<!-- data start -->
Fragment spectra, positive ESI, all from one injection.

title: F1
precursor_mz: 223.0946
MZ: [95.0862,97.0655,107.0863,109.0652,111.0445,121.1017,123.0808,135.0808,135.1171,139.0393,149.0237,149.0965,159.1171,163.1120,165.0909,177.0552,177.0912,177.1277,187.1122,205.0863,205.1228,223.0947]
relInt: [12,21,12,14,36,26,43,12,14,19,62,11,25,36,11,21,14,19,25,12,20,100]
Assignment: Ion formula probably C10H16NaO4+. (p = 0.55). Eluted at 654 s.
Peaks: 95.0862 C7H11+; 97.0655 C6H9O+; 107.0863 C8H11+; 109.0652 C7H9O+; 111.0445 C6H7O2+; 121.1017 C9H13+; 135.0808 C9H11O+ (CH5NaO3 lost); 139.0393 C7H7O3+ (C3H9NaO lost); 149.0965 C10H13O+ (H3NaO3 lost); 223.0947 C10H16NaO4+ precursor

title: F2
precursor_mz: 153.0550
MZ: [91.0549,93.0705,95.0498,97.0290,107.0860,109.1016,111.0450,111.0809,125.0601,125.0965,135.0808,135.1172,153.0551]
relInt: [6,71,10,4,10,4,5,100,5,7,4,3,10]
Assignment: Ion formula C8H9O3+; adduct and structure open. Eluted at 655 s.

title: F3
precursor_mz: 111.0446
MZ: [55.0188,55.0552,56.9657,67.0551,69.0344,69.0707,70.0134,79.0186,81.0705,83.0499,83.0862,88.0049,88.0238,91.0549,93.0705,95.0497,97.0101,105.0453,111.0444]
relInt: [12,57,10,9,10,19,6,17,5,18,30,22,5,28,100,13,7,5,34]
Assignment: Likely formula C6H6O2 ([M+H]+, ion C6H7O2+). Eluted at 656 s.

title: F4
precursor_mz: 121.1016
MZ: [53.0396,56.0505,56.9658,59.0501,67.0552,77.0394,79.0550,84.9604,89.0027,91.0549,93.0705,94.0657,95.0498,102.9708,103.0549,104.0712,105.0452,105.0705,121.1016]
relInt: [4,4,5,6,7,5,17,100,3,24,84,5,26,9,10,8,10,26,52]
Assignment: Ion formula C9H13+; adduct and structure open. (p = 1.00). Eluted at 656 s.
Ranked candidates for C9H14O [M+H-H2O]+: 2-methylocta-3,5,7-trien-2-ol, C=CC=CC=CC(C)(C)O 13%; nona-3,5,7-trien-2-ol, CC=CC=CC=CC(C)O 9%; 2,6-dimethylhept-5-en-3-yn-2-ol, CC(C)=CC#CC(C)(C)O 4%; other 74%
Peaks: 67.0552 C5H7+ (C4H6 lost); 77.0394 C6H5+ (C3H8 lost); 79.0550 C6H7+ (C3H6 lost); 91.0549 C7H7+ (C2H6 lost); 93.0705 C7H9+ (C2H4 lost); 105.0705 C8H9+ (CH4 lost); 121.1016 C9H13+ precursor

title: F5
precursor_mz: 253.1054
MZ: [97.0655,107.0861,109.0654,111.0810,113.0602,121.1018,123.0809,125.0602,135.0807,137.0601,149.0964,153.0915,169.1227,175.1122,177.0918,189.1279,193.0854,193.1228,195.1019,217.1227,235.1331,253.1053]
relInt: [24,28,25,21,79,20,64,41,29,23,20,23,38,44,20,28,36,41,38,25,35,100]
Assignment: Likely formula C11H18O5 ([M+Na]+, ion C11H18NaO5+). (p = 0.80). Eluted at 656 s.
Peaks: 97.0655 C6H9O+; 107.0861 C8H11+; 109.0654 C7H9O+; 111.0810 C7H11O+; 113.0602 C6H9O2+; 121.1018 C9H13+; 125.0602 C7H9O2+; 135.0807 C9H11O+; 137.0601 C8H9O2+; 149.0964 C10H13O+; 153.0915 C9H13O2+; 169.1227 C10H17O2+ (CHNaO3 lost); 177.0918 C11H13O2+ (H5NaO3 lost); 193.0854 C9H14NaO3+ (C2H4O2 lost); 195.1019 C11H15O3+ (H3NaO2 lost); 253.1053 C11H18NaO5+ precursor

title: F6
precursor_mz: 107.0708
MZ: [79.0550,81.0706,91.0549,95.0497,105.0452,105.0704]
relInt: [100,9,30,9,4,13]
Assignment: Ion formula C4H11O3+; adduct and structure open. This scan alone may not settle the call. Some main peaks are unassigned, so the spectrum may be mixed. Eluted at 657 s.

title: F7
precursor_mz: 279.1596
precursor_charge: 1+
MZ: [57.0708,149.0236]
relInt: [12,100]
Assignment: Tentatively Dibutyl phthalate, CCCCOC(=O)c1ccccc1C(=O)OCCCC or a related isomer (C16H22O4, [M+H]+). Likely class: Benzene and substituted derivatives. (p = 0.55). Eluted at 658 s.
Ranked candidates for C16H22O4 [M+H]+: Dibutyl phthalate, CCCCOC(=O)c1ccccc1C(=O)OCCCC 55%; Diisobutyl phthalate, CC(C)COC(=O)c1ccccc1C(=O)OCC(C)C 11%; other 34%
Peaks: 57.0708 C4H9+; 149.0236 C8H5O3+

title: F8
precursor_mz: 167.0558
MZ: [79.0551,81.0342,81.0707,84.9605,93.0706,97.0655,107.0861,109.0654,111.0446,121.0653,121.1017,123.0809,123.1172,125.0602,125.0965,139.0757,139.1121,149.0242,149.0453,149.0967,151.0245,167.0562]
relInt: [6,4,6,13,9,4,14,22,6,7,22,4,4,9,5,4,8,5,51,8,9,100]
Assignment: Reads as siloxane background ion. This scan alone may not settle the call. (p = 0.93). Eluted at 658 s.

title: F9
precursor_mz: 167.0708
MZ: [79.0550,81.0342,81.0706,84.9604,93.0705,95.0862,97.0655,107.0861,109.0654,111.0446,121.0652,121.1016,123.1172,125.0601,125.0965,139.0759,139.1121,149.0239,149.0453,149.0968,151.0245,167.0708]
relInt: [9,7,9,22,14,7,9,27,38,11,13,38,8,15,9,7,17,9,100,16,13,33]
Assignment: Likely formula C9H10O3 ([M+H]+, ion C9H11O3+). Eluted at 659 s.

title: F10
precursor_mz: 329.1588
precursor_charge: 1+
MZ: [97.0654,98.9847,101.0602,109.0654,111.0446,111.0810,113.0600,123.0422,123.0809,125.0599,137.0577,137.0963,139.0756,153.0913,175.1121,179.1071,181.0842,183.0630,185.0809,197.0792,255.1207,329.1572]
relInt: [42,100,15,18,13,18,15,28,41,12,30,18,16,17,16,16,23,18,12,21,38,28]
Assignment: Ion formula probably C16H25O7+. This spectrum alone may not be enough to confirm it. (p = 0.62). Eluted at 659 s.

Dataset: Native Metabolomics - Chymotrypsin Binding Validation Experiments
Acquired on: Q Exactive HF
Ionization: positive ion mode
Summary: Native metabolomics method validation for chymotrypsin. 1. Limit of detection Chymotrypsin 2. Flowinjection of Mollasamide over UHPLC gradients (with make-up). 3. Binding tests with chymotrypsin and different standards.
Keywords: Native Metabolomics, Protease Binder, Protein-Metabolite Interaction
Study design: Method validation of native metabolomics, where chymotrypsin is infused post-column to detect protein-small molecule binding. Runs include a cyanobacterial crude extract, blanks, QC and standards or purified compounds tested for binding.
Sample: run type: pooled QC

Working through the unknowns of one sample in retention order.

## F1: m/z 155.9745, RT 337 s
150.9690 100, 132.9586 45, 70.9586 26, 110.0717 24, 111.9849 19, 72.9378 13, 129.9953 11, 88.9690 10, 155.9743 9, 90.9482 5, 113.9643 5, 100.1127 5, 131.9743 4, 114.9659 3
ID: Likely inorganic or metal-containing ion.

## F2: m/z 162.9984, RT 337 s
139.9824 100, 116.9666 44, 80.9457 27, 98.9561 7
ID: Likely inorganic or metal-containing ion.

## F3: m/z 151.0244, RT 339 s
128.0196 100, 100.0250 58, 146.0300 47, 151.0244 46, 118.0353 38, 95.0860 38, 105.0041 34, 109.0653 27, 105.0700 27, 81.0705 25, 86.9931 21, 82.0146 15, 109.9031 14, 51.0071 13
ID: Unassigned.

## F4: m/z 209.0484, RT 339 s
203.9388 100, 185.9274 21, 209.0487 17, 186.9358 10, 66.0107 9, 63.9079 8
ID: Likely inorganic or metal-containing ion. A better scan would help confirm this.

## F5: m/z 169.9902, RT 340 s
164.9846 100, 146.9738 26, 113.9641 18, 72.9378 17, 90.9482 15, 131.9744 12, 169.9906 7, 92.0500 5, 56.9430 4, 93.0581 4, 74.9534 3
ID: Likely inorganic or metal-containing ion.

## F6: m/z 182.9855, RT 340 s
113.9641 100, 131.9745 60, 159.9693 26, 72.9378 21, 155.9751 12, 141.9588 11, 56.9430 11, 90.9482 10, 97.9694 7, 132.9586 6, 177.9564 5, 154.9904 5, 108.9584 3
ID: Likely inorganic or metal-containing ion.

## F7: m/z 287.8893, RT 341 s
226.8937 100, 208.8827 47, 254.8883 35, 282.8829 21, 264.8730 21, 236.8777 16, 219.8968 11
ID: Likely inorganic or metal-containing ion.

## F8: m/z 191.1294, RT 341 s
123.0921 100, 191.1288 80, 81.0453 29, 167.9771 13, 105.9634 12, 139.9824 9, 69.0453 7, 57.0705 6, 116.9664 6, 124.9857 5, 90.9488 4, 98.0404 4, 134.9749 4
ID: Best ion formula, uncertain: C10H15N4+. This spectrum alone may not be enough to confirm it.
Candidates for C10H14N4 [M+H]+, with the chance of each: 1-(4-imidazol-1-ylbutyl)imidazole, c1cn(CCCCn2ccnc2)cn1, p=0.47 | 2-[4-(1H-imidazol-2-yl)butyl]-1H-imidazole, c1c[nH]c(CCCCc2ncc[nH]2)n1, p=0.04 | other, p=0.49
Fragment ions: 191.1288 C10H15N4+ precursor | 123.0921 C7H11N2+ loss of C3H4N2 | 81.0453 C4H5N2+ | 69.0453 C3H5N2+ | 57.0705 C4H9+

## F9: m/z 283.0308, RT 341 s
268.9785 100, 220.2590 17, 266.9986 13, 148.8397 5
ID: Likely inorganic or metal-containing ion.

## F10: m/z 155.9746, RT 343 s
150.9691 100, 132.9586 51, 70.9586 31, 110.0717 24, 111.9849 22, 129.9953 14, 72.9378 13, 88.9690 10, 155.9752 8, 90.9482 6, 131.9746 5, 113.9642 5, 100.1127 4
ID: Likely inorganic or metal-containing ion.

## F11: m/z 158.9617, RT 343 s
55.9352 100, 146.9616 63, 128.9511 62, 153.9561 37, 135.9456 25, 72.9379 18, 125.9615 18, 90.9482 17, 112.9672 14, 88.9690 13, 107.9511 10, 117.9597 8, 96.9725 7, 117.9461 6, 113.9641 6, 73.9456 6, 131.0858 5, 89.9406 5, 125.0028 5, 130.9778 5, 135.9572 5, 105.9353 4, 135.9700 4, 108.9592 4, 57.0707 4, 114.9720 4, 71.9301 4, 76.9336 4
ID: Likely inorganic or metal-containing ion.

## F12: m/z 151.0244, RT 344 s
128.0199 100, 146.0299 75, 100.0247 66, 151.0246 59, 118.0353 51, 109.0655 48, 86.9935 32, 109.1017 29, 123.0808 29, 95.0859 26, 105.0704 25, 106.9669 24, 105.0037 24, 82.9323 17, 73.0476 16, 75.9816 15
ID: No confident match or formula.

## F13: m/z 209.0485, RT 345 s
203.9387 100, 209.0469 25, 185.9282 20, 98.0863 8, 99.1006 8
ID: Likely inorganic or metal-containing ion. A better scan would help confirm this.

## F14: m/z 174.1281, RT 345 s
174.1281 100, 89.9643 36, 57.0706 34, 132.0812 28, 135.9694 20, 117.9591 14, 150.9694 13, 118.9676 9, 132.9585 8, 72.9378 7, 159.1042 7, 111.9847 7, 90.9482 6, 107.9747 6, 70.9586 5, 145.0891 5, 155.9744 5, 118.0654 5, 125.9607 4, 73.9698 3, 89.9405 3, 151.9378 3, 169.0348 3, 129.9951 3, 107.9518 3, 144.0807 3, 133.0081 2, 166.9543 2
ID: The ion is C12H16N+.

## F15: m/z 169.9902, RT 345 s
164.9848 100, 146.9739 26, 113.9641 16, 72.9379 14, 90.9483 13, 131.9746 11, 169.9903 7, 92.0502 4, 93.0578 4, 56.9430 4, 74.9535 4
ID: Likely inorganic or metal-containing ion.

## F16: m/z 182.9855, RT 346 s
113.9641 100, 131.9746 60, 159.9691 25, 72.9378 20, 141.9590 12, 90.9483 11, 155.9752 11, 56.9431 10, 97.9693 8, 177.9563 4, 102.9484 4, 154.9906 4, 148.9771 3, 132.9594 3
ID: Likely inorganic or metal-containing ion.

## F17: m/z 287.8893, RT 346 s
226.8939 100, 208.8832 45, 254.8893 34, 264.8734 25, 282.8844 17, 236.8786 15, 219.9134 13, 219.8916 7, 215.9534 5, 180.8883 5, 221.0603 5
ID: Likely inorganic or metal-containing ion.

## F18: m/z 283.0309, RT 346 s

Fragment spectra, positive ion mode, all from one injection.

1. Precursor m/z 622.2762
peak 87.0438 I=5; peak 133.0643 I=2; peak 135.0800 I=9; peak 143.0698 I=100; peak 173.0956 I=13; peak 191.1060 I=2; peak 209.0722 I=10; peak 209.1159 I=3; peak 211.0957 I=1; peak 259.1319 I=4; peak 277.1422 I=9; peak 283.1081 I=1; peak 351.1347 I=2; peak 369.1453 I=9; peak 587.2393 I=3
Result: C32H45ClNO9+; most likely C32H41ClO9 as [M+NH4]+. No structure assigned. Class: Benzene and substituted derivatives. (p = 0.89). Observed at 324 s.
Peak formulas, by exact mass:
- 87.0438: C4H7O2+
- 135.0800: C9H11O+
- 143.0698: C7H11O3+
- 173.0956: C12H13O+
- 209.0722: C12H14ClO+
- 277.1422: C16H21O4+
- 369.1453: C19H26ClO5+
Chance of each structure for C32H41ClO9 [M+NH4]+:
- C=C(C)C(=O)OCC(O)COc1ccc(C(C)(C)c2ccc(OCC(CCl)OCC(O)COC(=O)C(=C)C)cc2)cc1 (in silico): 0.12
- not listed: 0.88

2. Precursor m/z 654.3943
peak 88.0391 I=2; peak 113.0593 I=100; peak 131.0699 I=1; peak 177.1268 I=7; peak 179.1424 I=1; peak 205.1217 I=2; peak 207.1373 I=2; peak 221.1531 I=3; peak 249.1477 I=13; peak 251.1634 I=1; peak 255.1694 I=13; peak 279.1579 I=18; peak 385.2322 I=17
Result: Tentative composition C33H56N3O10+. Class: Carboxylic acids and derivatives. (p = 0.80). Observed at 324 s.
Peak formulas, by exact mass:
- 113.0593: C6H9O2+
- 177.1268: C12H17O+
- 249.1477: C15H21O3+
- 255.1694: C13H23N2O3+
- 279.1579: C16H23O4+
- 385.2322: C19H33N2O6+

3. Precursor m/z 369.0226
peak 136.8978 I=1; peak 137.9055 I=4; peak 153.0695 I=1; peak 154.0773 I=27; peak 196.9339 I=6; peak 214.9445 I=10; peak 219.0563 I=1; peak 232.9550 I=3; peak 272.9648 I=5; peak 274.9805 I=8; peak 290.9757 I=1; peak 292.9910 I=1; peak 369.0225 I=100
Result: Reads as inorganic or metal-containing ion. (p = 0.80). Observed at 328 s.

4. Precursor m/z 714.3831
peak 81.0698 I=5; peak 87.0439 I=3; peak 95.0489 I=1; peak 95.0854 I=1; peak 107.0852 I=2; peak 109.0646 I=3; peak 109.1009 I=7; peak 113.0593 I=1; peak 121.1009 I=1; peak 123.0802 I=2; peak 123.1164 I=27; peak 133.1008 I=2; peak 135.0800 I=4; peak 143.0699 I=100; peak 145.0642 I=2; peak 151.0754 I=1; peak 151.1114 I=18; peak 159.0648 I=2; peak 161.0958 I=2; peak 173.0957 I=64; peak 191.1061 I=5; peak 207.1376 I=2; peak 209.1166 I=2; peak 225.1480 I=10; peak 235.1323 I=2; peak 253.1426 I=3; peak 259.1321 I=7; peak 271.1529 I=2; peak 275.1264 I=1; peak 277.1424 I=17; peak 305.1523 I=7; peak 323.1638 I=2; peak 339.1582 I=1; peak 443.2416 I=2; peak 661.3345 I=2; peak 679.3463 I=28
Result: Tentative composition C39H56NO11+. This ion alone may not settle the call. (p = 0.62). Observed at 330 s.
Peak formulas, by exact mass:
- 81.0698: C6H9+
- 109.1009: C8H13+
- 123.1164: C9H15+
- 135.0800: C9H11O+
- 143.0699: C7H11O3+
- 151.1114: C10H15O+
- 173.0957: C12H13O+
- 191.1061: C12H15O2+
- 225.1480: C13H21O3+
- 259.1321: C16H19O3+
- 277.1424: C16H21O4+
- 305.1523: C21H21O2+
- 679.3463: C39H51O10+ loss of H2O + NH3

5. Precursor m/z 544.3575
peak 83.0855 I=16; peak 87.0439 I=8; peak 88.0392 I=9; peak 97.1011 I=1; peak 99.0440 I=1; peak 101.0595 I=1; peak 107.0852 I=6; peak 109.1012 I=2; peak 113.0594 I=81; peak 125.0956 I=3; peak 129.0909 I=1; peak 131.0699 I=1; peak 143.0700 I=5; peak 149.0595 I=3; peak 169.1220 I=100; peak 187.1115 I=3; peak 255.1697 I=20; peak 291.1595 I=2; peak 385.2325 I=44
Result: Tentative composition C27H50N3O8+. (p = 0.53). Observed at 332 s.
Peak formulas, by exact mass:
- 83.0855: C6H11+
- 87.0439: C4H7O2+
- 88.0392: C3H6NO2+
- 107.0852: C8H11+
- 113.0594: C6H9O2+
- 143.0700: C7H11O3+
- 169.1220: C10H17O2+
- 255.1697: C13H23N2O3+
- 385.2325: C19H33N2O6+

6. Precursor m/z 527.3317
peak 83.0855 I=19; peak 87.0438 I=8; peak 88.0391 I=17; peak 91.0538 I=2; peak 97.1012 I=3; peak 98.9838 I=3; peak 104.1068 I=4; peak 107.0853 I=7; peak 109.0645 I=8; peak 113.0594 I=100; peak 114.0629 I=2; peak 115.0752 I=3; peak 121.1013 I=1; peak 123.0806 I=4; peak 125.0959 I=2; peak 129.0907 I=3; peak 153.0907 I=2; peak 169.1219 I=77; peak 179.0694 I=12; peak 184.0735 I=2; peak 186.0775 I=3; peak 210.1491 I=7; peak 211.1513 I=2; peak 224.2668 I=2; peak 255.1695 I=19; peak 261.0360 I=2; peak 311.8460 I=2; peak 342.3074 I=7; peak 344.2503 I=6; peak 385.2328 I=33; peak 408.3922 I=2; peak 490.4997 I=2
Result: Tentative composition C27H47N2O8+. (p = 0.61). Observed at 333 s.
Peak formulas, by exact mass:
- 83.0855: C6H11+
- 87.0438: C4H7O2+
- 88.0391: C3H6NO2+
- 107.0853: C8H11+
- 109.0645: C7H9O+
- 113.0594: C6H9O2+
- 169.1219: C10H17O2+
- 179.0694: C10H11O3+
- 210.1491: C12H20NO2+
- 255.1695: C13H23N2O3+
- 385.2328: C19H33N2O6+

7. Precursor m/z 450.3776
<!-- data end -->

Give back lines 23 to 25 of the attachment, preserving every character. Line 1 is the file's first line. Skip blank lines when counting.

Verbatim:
Ranked candidates for C9H14O [M+H-H2O]+: 2-methylocta-3,5,7-trien-2-ol, C=CC=CC=CC(C)(C)O 13%; nona-3,5,7-trien-2-ol, CC=CC=CC=CC(C)O 9%; 2,6-dimethylhept-5-en-3-yn-2-ol, CC(C)=CC#CC(C)(C)O 4%; other 74%
Peaks: 67.0552 C5H7+ (C4H6 lost); 77.0394 C6H5+ (C3H8 lost); 79.0550 C6H7+ (C3H6 lost); 91.0549 C7H7+ (C2H6 lost); 93.0705 C7H9+ (C2H4 lost); 105.0705 C8H9+ (CH4 lost); 121.1016 C9H13+ precursor

title: F5